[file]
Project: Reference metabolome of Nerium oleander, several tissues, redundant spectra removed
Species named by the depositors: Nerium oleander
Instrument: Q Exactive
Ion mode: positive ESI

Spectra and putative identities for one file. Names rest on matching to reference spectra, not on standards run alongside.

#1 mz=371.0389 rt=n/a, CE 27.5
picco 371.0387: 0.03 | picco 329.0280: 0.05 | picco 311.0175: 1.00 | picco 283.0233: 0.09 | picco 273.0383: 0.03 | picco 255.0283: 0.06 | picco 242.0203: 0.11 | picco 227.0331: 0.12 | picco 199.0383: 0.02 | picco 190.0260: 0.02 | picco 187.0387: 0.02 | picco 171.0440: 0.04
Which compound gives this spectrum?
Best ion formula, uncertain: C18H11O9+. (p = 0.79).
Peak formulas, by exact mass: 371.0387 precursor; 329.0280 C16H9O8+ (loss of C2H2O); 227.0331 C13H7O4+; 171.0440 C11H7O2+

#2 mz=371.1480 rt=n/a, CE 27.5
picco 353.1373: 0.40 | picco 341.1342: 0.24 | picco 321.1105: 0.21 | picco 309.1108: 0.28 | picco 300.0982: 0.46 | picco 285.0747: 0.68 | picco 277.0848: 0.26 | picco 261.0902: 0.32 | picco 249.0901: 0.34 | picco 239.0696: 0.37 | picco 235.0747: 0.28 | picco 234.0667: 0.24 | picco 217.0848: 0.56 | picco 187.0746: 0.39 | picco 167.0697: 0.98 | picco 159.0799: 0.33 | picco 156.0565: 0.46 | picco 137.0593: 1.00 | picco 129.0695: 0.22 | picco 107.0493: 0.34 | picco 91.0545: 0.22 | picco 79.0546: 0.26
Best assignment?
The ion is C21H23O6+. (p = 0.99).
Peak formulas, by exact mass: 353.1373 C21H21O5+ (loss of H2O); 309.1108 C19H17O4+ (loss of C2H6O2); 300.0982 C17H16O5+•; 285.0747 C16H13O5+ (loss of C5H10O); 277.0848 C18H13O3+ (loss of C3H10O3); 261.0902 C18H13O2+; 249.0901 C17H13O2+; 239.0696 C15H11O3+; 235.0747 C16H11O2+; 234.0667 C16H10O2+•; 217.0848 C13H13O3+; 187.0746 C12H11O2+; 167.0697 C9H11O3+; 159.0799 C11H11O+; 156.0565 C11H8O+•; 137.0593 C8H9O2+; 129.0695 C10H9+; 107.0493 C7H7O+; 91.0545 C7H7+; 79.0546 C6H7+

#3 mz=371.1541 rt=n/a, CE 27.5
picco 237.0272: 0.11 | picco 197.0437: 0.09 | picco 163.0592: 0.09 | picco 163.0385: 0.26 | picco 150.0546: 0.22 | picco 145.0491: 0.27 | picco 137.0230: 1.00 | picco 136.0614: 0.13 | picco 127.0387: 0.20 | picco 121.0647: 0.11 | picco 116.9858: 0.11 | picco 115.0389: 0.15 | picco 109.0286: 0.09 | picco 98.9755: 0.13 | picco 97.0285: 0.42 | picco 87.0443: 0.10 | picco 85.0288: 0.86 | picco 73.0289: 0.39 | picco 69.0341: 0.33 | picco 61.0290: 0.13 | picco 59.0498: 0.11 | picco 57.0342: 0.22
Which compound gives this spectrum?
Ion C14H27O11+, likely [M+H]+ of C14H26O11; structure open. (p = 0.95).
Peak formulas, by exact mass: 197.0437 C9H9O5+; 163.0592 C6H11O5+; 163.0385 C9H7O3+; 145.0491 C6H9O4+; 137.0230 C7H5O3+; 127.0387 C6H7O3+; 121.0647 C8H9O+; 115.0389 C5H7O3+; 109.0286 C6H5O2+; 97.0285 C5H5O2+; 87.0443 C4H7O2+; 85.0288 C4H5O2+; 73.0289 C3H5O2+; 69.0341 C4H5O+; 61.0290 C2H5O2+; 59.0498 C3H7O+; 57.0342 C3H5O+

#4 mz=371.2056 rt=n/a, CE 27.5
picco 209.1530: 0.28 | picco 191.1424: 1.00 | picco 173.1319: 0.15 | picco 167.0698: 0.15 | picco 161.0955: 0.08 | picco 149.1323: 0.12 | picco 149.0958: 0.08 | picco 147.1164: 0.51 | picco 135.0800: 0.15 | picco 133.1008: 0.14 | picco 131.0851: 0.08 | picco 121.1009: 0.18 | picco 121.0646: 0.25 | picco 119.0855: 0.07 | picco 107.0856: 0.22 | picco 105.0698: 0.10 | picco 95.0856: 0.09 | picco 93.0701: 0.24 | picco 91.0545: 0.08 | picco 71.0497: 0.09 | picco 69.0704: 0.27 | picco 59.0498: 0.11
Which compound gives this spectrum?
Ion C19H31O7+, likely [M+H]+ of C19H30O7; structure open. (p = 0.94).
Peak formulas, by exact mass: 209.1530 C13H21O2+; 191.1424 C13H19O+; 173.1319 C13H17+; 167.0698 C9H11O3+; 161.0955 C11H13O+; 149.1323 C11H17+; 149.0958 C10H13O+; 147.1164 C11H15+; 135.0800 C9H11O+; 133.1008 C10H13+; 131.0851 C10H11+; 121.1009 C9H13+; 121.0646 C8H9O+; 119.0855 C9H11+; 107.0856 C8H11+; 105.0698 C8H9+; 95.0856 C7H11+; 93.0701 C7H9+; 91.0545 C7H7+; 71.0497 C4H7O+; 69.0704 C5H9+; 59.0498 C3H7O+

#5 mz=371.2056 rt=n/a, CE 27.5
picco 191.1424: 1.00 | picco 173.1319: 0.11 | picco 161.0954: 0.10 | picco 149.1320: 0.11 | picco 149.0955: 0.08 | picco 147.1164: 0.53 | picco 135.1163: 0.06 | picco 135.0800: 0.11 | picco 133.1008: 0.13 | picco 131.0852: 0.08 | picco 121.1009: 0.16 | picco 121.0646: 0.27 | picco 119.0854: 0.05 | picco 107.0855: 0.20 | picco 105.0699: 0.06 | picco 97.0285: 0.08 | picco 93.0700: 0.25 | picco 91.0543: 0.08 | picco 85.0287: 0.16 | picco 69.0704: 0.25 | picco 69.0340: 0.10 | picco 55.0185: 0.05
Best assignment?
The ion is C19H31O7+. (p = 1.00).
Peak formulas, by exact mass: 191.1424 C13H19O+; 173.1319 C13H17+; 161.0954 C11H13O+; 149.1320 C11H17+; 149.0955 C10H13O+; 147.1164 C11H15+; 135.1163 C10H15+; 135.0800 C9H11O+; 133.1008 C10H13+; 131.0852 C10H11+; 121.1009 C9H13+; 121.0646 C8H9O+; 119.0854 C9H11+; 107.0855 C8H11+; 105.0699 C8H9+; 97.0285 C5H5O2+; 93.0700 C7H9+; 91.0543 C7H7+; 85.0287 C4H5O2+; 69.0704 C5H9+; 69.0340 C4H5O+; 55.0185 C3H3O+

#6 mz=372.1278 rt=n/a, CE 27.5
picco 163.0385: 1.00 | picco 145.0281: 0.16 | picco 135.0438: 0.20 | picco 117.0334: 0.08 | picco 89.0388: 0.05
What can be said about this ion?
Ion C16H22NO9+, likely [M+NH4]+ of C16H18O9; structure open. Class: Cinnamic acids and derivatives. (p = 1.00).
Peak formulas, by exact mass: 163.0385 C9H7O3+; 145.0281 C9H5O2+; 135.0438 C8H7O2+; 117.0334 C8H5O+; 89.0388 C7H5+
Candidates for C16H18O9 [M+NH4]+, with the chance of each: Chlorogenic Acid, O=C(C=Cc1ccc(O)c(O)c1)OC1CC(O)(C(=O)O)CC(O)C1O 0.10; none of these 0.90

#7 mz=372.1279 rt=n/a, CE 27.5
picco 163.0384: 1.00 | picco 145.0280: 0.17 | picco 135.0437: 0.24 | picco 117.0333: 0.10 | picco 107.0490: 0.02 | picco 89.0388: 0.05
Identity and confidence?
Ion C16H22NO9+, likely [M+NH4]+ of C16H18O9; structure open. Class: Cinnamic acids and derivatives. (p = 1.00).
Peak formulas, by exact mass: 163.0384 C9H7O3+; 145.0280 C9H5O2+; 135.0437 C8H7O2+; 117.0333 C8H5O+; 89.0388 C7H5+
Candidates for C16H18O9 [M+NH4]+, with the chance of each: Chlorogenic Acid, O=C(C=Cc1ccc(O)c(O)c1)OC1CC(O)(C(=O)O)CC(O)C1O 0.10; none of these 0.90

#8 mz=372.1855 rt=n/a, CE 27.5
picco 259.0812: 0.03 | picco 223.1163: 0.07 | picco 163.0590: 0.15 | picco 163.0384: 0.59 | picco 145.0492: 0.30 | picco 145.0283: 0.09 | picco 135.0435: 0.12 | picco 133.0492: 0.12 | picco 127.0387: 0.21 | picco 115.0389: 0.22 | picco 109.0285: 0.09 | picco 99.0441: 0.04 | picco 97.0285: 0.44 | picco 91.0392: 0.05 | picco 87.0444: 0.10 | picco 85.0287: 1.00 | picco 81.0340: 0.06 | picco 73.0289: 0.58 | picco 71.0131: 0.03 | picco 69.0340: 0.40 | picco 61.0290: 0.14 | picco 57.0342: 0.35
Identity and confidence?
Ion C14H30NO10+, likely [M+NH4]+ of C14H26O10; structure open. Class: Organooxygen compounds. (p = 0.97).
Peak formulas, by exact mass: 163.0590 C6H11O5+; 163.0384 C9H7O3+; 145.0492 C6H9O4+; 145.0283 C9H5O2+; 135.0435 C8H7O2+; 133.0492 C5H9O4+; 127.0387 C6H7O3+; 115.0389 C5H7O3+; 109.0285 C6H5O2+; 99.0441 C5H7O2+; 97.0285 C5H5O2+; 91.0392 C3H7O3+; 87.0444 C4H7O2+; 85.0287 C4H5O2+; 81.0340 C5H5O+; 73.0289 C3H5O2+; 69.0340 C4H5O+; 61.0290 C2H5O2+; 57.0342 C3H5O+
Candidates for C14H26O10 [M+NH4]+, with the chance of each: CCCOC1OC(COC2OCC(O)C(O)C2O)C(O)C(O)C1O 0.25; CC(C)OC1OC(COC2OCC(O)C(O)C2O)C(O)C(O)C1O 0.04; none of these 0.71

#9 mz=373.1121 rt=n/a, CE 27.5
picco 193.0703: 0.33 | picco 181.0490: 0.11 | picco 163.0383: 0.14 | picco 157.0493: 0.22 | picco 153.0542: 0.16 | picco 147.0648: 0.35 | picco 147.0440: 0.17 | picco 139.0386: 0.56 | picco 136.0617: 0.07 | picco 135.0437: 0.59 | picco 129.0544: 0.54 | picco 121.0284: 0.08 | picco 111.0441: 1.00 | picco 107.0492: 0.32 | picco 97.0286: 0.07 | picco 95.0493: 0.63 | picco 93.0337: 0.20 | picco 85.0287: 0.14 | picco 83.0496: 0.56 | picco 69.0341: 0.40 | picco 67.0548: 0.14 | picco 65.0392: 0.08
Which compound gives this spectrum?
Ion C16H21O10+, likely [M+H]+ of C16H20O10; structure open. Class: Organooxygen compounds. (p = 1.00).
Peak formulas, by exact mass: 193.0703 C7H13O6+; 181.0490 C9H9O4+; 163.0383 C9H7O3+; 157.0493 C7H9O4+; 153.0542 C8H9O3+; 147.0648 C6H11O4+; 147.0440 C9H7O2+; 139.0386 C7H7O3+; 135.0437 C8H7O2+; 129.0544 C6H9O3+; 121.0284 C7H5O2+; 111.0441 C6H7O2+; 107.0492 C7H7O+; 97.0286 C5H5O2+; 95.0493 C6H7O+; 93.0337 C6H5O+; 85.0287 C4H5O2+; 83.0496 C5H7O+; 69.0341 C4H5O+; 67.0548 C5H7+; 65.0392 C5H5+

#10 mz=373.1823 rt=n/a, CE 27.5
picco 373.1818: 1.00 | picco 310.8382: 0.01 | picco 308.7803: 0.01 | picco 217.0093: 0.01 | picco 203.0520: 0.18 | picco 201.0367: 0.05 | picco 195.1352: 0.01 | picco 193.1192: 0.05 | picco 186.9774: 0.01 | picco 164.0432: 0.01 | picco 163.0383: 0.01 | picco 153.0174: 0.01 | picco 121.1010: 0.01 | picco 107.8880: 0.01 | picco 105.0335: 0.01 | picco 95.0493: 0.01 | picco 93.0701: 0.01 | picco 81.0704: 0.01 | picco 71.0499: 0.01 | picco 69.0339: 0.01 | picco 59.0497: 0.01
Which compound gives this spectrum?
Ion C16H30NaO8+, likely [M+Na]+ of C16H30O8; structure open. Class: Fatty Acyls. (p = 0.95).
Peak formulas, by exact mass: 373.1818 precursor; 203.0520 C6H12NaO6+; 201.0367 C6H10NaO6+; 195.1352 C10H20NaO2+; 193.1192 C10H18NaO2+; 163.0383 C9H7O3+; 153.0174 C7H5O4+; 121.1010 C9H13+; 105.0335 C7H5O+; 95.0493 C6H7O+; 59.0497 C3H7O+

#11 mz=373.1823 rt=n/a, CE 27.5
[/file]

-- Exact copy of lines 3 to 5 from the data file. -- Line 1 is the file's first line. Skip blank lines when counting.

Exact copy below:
Instrument: Q Exactive
Ion mode: positive ESI

Spectra and putative identities for one file. Names rest on matching to reference spectra, not on standards run alongside.